Major spoilers below for the latest episode of WandaVision, titled "Breaking the Fourth Wall," so be warned!
For all the weekly twists and turns that WandaVision delivered in the 6 and 7/8 episodes that preceded the final scene of Episode 7, nothing could have prepared me (and many other viewers) for the magical majesty that was Kathryn Hahn's basement reveal and musical intro. Not only was it a mystical delight because it managed to nail the Agatha Harkness twist despite everyone seeing it coming from miles away, but also because it truly took WandaVision from sunny sitcoms to something far more spooky and spellbinding. And Marvel's head honcho Kevin Feige was all-in on making the MCU a scary place.
Wanda's trip through Agatha's house and her descent into the basement lair is so effective in how it sheds all of the Hex's sitcom pretense as it embraces cryptic mysticism. When CinemaBlend spoke with WandaVision's director of photography Jess Hall, whose talents are on display within literally every frame of the show, I asked him to talk about the epic feat of bringing that final scene to life (as it were), and here's how he put it, ending on Kevin Feige's key intention.
Mary Livanos, our producer, and [director] Matt Shakman and I – it was one that we had to kind of revisit together a couple of times to decide on quite how it was gonna work - the aspect ratio, where the transition was going to happen. A lot of thought went into it, but ultimately, just the idea of going down, you know, it's a very iconic concept. You go down into a basement, you're headed for darkness. So I just really was playing with that very simple iconography. And finally, I could kind of get into my full MCU dramatic-film-lighting, which I've been looking forward to for a while. So just embracing all the kind of LED technology that we have our disposal now, and a great set design by Mark Worthington, and embracing the darkness. You know, that was Kevin Feige's note was, 'This needs to be dark and scary.'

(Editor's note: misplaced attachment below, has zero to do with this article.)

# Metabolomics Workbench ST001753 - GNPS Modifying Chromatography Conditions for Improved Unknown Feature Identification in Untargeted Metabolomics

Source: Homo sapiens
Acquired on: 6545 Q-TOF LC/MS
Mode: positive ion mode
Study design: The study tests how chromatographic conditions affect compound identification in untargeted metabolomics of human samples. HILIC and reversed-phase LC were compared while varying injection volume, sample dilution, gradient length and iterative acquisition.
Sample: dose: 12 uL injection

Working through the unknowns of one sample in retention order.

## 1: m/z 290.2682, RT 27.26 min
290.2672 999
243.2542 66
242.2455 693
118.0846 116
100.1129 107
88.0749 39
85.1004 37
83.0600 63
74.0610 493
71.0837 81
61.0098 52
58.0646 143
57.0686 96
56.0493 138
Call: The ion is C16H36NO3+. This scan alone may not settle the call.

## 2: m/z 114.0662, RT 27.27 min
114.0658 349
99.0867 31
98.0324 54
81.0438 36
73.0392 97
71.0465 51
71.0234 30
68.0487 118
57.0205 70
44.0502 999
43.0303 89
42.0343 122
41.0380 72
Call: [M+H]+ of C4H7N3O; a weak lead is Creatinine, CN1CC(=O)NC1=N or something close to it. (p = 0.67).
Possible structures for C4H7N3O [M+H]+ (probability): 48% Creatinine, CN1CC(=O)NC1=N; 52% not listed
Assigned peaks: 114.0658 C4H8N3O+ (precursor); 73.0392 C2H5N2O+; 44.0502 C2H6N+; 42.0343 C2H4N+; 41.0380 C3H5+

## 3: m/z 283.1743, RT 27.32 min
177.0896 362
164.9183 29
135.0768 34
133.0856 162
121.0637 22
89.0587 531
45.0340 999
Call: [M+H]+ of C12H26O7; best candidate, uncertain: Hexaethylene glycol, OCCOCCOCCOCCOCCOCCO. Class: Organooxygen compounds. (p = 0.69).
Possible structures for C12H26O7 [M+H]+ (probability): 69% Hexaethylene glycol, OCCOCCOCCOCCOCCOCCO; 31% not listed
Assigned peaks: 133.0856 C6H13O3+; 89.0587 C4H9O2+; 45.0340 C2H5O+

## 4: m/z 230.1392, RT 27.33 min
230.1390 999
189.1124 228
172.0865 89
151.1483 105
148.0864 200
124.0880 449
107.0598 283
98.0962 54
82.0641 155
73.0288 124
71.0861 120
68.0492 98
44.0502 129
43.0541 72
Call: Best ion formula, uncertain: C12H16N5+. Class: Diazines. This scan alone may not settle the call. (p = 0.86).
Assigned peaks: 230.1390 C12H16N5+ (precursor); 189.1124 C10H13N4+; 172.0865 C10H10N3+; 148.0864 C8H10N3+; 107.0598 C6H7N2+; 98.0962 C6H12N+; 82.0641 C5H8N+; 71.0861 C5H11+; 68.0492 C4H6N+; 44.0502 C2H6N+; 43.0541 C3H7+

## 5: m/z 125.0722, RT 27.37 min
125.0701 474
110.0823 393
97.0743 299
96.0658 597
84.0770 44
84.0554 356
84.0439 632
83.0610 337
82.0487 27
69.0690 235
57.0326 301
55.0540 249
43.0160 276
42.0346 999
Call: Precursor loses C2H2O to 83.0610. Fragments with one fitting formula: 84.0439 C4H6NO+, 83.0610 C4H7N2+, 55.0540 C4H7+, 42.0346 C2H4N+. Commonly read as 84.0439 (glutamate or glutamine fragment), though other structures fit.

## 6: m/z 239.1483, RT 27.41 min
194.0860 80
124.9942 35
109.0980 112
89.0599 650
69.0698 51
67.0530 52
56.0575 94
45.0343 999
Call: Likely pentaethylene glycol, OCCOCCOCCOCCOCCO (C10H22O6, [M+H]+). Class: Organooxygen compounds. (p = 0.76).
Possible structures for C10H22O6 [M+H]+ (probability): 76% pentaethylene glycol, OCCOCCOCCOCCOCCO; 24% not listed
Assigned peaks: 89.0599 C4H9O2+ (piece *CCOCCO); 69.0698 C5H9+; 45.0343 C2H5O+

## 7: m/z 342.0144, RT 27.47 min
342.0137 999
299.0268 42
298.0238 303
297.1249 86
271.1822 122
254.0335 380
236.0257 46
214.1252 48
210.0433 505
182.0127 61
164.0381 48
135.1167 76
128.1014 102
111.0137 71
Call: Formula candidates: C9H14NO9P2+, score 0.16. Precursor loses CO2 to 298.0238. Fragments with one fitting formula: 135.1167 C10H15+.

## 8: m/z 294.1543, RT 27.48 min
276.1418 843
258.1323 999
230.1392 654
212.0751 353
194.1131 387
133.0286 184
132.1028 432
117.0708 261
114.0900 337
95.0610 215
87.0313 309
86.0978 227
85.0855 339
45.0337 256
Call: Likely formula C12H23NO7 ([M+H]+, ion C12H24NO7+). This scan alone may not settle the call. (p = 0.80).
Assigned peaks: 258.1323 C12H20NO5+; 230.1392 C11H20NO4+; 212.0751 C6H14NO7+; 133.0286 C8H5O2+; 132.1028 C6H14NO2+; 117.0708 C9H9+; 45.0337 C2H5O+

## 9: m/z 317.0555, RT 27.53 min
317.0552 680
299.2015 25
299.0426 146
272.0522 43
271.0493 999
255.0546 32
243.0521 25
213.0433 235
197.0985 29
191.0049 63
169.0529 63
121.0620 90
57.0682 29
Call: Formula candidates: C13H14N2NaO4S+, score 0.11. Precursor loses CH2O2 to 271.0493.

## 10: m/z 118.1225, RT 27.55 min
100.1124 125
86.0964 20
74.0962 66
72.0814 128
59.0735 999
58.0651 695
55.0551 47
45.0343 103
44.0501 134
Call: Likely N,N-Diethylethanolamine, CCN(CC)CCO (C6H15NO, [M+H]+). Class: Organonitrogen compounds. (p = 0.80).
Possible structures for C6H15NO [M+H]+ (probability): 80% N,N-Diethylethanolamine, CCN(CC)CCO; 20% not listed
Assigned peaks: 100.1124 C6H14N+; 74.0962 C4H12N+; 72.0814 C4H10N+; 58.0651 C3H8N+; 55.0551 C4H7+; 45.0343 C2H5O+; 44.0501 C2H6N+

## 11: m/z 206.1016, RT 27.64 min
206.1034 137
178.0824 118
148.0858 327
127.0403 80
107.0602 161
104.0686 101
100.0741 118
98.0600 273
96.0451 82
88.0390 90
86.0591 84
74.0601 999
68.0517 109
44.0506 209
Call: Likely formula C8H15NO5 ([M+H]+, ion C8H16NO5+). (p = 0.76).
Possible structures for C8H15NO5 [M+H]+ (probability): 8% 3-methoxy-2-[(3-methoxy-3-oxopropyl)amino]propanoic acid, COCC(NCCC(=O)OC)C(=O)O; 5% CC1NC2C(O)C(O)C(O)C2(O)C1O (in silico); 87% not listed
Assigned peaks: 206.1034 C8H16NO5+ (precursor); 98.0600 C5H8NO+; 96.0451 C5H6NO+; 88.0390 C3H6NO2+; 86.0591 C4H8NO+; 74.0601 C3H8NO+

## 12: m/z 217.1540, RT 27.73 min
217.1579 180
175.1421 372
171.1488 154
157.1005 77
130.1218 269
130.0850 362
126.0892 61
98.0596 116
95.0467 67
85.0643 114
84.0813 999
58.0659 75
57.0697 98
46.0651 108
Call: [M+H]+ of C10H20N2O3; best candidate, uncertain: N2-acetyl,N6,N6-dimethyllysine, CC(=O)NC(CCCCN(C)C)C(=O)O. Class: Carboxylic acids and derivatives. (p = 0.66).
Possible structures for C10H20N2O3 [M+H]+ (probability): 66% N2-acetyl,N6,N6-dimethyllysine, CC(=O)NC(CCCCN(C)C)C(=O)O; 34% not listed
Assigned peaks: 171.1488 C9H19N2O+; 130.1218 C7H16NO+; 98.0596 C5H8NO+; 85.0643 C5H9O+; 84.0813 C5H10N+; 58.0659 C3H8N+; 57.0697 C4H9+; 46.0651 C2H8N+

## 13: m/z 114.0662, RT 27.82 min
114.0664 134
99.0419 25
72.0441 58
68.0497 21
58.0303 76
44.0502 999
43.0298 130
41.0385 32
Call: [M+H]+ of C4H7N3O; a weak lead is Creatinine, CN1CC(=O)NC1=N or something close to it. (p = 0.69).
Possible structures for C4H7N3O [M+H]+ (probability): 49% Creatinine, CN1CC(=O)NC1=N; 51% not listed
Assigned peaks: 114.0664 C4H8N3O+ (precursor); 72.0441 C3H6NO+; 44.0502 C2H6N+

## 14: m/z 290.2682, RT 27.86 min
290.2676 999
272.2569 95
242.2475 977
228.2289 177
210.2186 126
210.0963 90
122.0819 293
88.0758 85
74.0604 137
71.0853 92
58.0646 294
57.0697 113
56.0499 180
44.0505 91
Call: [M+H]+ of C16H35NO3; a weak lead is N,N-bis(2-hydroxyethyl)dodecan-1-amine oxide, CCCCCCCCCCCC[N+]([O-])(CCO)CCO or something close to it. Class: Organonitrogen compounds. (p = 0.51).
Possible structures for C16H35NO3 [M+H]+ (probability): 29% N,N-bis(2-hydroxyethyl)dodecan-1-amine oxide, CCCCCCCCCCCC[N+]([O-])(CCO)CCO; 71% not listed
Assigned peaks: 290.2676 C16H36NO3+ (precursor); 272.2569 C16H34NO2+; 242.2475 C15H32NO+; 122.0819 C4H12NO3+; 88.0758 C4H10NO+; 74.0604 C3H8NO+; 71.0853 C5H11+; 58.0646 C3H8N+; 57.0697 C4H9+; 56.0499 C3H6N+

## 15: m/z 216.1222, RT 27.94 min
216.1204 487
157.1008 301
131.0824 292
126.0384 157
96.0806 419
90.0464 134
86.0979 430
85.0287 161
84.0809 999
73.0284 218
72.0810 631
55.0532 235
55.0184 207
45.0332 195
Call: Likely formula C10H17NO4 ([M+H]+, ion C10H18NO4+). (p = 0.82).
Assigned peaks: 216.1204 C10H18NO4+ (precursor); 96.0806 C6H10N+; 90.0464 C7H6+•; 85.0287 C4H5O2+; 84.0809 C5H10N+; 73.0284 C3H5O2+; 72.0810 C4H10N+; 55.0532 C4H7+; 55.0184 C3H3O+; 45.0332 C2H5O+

We are truly living in amazing times, relatively speaking, when mastermind Kevin Feige is not only curious about making the MCU as darkly mysterious and scary as Marvel's comics can get, but actually makes it happen through the truly unique and immersive format that WandaVision has delivered thus far. It's probably easier to do with extremely talented professionals on hand such as Jess Hall, Mark Worthington and Matt Shakman, among the many others involved behind the scenes on the Disney+ series. Plus, WandaVision is so good at mixing up genres that it can dip its toes into horror-laden waters before shifting into something as comedically macabre as the "Agatha All Along" musical sequence. Granted, there are few ostensibly disturbing Marvel moments as Agatha admitting she killed Sparky before her gleeful cackles led into the closing credits.
Still, even though WandaVision didn't stick around in Agatha's lair long enough for fans to completely understand all the interesting and speculation-friendly imagery that may or may not tie into the multiverse, the shift from Wanda's idealized Hex life to Agatha's reality was as tense and impactful as any transitional moments in the show to this point. Here, cinematographer Jess Hall talks about why the 2000s-era sitcom aesthetics made it a slightly more difficult lead-in to such a big shift.
Yeah, a lot of people have really picked up on that transition. And it was one of the hardest, because things are starting to break apart. I mean, the sitcom wall is very complete in the earlier episodes, but as things become more complicated, you start to see a fracture. And you're seeing it fracture now to the point in Episode 7 where you're also now at a period where the look of the period of the sitcom shows is not a million miles away from the look of a modern digital film. They're using similar cameras, they're using modern lighting technology. So you know, these two things are sitting quite close, but then you've got this massive dramatic reveal to engineer in the space of, like, a staircase. So that was a big challenge.
As challenging as it was to pull that off, as well as everything else in WandaVision, I certainly hope it's been as worth it for the cast and crew as it's been for viewers. Specifically viewers like me that can't watch a normal TV commercial without picking it apart for Mephisto references, or how it might serve as a connection between WandaVision and Doctor Strange and the Multiverse of Madness.
WandaVision still has a lot of answers and connections to deliver with its final two episodes on Disney+, though we probably shouldn't expect Patrick Stewart to be the one showing up as the mega-mega-cameo. Fingers crossed for Ian McKellen, though, or really anyone else that is capable of blowing our minds the way this show excels at.